In my 18 years, I have attended well over 50 concerts, within almost every genre. From Morrissey to Young Thug, I thought I had seen it all when it comes to live music. However, last week, I experienced one of the most phenomenal performances of my life. Perhaps, the fact that I have been waiting to see this group since middle school fed into the experience, but I am resolute in the absolute sanctity of the ambience. There were neon capes, a diamond-incrested keyboard, wailing guitar solos, and a light show that seemed to correlate perfectly with the lead-singer’s falsetto. Last Wednesday, I was lucky enough to see Metric in concert.
Since their 1998 Toronto inception, Metric has consisted of four members. Emily Haines as a lead vocalist, James Shaw on lead guitar, Joshua Winstead on bass, and Joules Scott-Key on drums. I suppose the band would be classified under the blanket genre, “Alt-Rock,” but the beauty of Metric’s sound is their refusal to subscribe to one specific genre. Metric released their first album, “Old World Underground, Where are you Now?” in 2003, but only gained notoriety after their fourth album, “Fantasies.” Since this album, they have preformed at Coachella, and been given a slew of awards including “Best Canadian Album of the Year,” and “Best Alternative Album” from the 2010 Juno Awards. After a short hiatus, Metric is back with their newest musical masterpiece, “Pagans in Vegas.”
Metric’s lead-singer Emily Haines expertly avoids the tired trope of the “girl in a band.” Haines refuses to serve merely as eye-candy, composing the lyrics and chords of her songs entirely. The daughter of a poet, Haines’ lyrics explore outside the customary themes of unrequited love and romantic desire. Haines pairs her experimental synthesized instrumentals with lyrics exploring the heinous nature of American vices, the necessity of female empowerment, international social issues, and the intricacy of modern relationships. She commands a refreshing stage presence; wearing outfits that fit each song, dancing wildly, and engaging with the audience enthusiastically.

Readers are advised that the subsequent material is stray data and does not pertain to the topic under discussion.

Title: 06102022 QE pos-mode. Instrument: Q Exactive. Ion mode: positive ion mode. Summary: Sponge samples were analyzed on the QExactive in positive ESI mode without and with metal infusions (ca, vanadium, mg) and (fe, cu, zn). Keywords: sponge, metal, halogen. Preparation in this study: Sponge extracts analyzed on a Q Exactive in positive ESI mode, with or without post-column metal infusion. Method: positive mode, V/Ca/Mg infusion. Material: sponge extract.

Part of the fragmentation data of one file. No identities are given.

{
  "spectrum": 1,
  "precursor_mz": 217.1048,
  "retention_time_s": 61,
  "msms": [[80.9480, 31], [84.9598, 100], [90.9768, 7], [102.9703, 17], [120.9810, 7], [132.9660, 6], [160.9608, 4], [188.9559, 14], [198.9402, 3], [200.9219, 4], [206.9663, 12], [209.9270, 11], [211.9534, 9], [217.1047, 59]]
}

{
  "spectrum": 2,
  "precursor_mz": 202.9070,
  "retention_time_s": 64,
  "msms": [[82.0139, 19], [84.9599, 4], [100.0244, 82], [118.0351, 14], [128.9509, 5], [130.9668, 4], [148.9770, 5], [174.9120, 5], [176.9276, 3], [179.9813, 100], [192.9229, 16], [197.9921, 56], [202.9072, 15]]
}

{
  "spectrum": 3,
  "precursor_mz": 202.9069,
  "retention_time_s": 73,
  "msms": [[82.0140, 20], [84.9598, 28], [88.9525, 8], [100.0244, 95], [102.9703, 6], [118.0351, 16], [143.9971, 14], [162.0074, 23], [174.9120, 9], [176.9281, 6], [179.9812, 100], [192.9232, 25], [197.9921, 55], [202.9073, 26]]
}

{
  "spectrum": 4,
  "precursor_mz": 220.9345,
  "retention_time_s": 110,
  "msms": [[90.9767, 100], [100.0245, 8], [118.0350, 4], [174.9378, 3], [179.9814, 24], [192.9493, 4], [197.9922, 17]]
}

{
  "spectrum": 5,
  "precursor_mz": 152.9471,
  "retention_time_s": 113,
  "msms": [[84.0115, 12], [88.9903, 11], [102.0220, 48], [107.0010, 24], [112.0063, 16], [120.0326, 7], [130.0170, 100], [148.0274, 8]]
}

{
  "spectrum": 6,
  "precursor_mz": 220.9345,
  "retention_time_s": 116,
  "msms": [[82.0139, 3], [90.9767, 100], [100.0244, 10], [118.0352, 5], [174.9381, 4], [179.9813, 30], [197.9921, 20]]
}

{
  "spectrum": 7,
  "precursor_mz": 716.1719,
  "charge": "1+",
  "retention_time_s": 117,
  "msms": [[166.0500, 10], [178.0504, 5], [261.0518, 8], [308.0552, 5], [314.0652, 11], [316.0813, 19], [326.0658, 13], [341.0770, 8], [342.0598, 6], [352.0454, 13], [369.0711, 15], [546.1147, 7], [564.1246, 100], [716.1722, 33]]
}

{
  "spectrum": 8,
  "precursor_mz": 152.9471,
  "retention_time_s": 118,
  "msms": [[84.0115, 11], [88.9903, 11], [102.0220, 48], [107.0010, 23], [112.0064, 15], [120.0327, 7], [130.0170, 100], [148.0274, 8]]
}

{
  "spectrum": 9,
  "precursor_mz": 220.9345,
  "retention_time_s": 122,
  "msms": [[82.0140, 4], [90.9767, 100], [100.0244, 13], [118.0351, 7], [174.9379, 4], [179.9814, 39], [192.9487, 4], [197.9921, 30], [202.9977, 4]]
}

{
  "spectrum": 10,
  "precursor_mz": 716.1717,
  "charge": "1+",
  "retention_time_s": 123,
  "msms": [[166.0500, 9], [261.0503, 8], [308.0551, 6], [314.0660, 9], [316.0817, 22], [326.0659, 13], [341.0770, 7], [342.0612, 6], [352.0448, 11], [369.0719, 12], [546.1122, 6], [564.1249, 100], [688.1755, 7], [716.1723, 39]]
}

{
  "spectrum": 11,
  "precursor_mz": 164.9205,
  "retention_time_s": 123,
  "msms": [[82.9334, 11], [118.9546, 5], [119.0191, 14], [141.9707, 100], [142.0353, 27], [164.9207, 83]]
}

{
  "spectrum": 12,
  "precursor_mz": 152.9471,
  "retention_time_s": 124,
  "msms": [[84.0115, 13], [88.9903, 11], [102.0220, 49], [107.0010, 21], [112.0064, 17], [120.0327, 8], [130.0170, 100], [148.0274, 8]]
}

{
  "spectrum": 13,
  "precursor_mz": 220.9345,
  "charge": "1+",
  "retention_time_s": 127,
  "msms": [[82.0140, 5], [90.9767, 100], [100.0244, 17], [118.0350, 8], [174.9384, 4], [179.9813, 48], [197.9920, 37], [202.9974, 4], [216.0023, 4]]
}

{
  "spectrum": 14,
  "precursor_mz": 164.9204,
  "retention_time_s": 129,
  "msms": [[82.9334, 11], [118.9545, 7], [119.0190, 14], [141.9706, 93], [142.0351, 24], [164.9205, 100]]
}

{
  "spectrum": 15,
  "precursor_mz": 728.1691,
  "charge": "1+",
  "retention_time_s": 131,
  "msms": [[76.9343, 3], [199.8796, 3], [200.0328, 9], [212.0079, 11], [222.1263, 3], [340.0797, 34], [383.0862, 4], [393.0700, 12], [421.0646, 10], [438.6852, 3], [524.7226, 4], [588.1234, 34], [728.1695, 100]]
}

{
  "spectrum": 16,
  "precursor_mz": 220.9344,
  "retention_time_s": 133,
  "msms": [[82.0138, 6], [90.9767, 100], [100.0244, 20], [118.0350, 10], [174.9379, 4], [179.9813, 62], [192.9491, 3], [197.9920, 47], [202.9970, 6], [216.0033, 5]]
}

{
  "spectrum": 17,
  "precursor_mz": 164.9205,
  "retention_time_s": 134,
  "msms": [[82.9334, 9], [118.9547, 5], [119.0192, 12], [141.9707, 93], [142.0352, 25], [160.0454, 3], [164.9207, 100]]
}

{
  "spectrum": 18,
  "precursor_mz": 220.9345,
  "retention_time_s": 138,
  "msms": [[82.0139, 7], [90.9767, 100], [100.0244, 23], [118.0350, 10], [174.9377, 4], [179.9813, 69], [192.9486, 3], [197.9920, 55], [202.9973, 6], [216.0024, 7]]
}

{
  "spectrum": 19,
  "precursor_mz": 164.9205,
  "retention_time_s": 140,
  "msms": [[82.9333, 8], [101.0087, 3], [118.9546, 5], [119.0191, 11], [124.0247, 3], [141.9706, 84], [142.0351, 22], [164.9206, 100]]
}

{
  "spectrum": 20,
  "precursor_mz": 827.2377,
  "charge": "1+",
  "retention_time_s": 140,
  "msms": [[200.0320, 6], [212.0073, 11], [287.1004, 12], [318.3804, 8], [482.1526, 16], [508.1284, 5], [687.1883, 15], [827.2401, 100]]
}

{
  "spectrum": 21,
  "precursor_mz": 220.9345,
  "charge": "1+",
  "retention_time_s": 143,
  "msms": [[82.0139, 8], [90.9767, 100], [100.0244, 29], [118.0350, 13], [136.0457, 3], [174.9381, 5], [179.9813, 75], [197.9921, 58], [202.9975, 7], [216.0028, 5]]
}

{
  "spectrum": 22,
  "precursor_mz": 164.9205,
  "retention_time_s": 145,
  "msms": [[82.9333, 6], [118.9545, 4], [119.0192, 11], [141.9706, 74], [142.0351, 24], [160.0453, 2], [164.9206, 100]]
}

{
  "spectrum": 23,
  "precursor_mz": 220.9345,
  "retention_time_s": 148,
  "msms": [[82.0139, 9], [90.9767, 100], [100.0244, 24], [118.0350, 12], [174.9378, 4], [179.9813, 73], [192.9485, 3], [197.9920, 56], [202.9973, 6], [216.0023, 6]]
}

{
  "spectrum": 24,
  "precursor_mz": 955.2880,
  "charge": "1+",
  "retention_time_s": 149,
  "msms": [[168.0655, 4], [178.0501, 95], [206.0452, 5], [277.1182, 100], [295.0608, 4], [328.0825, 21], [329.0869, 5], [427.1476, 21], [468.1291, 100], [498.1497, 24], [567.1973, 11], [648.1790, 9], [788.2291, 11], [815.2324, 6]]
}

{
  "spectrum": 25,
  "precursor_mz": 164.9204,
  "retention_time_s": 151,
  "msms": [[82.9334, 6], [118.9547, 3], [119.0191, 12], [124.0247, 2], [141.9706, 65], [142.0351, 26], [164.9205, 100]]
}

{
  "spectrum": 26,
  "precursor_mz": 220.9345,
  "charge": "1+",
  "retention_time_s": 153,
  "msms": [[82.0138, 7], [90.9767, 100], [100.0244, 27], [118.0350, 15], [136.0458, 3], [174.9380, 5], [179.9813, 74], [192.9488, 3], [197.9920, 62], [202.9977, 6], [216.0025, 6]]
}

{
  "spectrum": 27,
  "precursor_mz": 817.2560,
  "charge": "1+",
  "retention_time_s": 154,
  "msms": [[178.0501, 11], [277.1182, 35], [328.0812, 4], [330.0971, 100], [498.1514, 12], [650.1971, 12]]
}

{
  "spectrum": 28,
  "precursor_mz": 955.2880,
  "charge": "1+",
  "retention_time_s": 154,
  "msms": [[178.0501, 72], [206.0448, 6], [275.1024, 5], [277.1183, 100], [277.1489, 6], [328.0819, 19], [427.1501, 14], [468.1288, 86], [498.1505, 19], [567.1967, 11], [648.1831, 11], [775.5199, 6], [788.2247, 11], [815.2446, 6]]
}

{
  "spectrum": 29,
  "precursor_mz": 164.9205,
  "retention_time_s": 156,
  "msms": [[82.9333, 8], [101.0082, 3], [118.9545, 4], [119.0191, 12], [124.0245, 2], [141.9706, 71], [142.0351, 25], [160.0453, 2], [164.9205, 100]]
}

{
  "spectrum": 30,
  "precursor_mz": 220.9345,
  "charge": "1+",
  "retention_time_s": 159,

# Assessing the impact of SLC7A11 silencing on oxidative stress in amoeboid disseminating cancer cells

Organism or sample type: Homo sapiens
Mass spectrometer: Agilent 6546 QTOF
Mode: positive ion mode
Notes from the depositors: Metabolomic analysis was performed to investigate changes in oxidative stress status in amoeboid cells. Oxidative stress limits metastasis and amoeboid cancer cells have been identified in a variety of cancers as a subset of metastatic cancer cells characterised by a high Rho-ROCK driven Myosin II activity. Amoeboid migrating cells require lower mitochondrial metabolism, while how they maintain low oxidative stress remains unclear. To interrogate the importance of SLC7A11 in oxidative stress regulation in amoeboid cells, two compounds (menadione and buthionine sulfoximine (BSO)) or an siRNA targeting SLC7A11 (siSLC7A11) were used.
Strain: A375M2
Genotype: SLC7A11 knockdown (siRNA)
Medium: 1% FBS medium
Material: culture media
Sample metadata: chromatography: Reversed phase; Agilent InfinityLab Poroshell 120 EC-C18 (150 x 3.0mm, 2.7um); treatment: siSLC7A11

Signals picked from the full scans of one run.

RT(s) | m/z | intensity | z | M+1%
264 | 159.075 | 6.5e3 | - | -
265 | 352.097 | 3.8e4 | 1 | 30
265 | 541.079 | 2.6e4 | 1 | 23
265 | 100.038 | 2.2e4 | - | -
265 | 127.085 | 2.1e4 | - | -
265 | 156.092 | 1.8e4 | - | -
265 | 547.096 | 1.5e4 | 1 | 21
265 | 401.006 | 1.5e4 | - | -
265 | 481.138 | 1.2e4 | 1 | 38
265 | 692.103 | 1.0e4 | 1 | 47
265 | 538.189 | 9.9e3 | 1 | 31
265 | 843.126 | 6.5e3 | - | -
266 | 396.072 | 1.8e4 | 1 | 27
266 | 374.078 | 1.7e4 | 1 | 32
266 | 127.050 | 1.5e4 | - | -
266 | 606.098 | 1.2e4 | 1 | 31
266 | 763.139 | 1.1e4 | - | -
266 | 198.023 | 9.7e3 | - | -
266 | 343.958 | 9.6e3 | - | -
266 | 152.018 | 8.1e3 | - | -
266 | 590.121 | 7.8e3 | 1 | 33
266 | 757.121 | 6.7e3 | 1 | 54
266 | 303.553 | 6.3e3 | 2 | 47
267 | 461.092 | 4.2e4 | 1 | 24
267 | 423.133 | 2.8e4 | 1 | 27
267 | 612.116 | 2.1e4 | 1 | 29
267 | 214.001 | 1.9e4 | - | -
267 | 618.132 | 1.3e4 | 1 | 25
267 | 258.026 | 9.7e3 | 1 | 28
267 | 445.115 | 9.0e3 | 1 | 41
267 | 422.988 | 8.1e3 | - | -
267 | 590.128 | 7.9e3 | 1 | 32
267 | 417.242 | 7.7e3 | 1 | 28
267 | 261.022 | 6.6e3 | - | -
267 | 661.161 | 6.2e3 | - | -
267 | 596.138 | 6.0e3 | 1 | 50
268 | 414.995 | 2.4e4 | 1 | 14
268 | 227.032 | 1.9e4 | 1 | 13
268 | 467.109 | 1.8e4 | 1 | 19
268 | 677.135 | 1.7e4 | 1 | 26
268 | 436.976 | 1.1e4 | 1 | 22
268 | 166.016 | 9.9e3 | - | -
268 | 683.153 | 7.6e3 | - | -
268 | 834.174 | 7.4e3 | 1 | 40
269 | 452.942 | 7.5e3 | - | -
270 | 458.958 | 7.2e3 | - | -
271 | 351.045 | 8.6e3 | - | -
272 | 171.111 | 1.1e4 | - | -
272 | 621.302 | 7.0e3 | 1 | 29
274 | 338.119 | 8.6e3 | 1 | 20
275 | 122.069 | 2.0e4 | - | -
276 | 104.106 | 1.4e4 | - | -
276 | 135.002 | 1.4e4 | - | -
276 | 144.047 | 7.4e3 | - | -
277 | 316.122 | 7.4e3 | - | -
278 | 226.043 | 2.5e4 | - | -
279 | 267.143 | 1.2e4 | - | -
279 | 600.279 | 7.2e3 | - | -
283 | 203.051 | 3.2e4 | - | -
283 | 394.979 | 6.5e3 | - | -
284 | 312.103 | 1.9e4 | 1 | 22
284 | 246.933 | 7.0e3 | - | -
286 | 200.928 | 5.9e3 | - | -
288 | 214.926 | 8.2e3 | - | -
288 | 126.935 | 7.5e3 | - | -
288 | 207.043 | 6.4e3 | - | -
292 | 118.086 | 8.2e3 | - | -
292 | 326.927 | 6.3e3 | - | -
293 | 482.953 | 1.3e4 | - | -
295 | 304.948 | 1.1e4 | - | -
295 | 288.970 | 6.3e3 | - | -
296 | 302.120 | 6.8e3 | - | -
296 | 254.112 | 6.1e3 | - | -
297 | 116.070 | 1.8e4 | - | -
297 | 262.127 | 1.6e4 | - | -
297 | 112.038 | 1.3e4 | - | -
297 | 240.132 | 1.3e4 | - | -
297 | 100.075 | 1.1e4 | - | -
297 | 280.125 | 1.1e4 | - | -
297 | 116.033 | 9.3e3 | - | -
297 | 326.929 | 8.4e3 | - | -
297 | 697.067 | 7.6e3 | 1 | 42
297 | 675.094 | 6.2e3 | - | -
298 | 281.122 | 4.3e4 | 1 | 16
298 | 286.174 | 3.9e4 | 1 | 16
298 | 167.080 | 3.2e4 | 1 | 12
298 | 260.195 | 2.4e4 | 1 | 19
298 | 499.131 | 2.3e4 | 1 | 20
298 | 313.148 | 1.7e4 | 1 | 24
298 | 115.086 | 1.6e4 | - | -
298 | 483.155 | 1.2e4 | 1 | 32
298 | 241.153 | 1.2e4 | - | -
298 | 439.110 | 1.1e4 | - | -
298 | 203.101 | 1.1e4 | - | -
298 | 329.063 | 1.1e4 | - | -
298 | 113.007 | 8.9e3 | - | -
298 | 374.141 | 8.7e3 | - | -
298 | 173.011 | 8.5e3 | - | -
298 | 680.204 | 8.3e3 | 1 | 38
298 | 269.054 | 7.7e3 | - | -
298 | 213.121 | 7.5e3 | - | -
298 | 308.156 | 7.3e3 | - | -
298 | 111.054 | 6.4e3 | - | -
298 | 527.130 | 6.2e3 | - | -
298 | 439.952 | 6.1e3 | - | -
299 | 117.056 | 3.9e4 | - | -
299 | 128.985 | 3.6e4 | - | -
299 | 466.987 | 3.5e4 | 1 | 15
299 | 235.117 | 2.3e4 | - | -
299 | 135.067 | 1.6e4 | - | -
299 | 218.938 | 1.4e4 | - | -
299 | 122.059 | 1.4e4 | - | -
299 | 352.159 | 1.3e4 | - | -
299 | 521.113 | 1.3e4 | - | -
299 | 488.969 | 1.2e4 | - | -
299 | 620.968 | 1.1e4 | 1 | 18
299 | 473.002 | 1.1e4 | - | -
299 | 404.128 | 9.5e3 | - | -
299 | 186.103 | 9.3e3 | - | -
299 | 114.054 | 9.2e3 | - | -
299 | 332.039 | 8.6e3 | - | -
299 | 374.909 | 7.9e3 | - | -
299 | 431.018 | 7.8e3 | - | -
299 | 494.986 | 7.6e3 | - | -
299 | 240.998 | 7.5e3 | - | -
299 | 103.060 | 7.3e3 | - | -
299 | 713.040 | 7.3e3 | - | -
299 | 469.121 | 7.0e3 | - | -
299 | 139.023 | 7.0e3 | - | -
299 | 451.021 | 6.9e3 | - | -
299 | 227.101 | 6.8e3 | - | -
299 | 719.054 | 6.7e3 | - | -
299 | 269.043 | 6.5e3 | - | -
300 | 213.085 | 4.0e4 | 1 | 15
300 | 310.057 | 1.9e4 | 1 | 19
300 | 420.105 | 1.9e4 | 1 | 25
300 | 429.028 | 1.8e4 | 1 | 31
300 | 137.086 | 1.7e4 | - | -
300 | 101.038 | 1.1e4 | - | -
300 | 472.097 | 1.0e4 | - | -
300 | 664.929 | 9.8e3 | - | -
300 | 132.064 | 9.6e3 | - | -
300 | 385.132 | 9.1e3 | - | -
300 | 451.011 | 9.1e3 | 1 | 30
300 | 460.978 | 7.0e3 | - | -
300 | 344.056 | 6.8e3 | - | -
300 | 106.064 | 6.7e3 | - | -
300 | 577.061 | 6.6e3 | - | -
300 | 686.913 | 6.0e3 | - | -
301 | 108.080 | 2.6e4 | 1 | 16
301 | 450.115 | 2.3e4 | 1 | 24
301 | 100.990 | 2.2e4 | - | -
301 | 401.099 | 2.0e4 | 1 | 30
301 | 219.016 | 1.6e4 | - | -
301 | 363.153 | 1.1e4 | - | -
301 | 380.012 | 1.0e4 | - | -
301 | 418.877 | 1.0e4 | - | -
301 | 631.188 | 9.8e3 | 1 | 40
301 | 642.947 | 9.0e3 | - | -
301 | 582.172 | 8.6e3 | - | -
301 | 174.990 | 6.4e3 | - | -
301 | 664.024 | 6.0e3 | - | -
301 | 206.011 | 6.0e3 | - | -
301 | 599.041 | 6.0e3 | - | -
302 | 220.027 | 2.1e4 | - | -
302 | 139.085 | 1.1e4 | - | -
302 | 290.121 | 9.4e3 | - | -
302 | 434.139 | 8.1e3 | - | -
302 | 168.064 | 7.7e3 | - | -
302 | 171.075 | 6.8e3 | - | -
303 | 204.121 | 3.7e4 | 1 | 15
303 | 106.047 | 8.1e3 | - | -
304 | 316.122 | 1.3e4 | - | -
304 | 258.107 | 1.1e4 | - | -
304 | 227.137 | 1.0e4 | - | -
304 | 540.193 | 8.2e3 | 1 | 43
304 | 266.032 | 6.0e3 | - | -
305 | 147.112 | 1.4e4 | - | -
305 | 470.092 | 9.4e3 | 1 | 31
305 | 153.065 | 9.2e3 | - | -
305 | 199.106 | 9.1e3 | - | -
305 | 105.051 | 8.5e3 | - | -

With each released album, you can observe Metric’s tangible development as a band. They have moved from a guitar-based sound to a more electric tone, and unlike most bands that are fluid in genre, they carry over the same musical prowess. In “Pagans in Vegas,” each song is crafted with the intention of audience connection. The electric instrumentals are unpredictable, yet formulated, with each song differing from the last. In my opinion, the best songs from this album are “Too Bad, So Sad” and “Cascades.” However, before you indulge yourself in this album, I suggest you listen their previous tracks, “IOU,” “Combat Baby,” “Satellite Mind,” “Soft Rock Star,” and “Clone,” to get a feel for their progression into an unexplored genre. Metric, in essence, is timeless, and their performance is one I will remember for the rest of my life.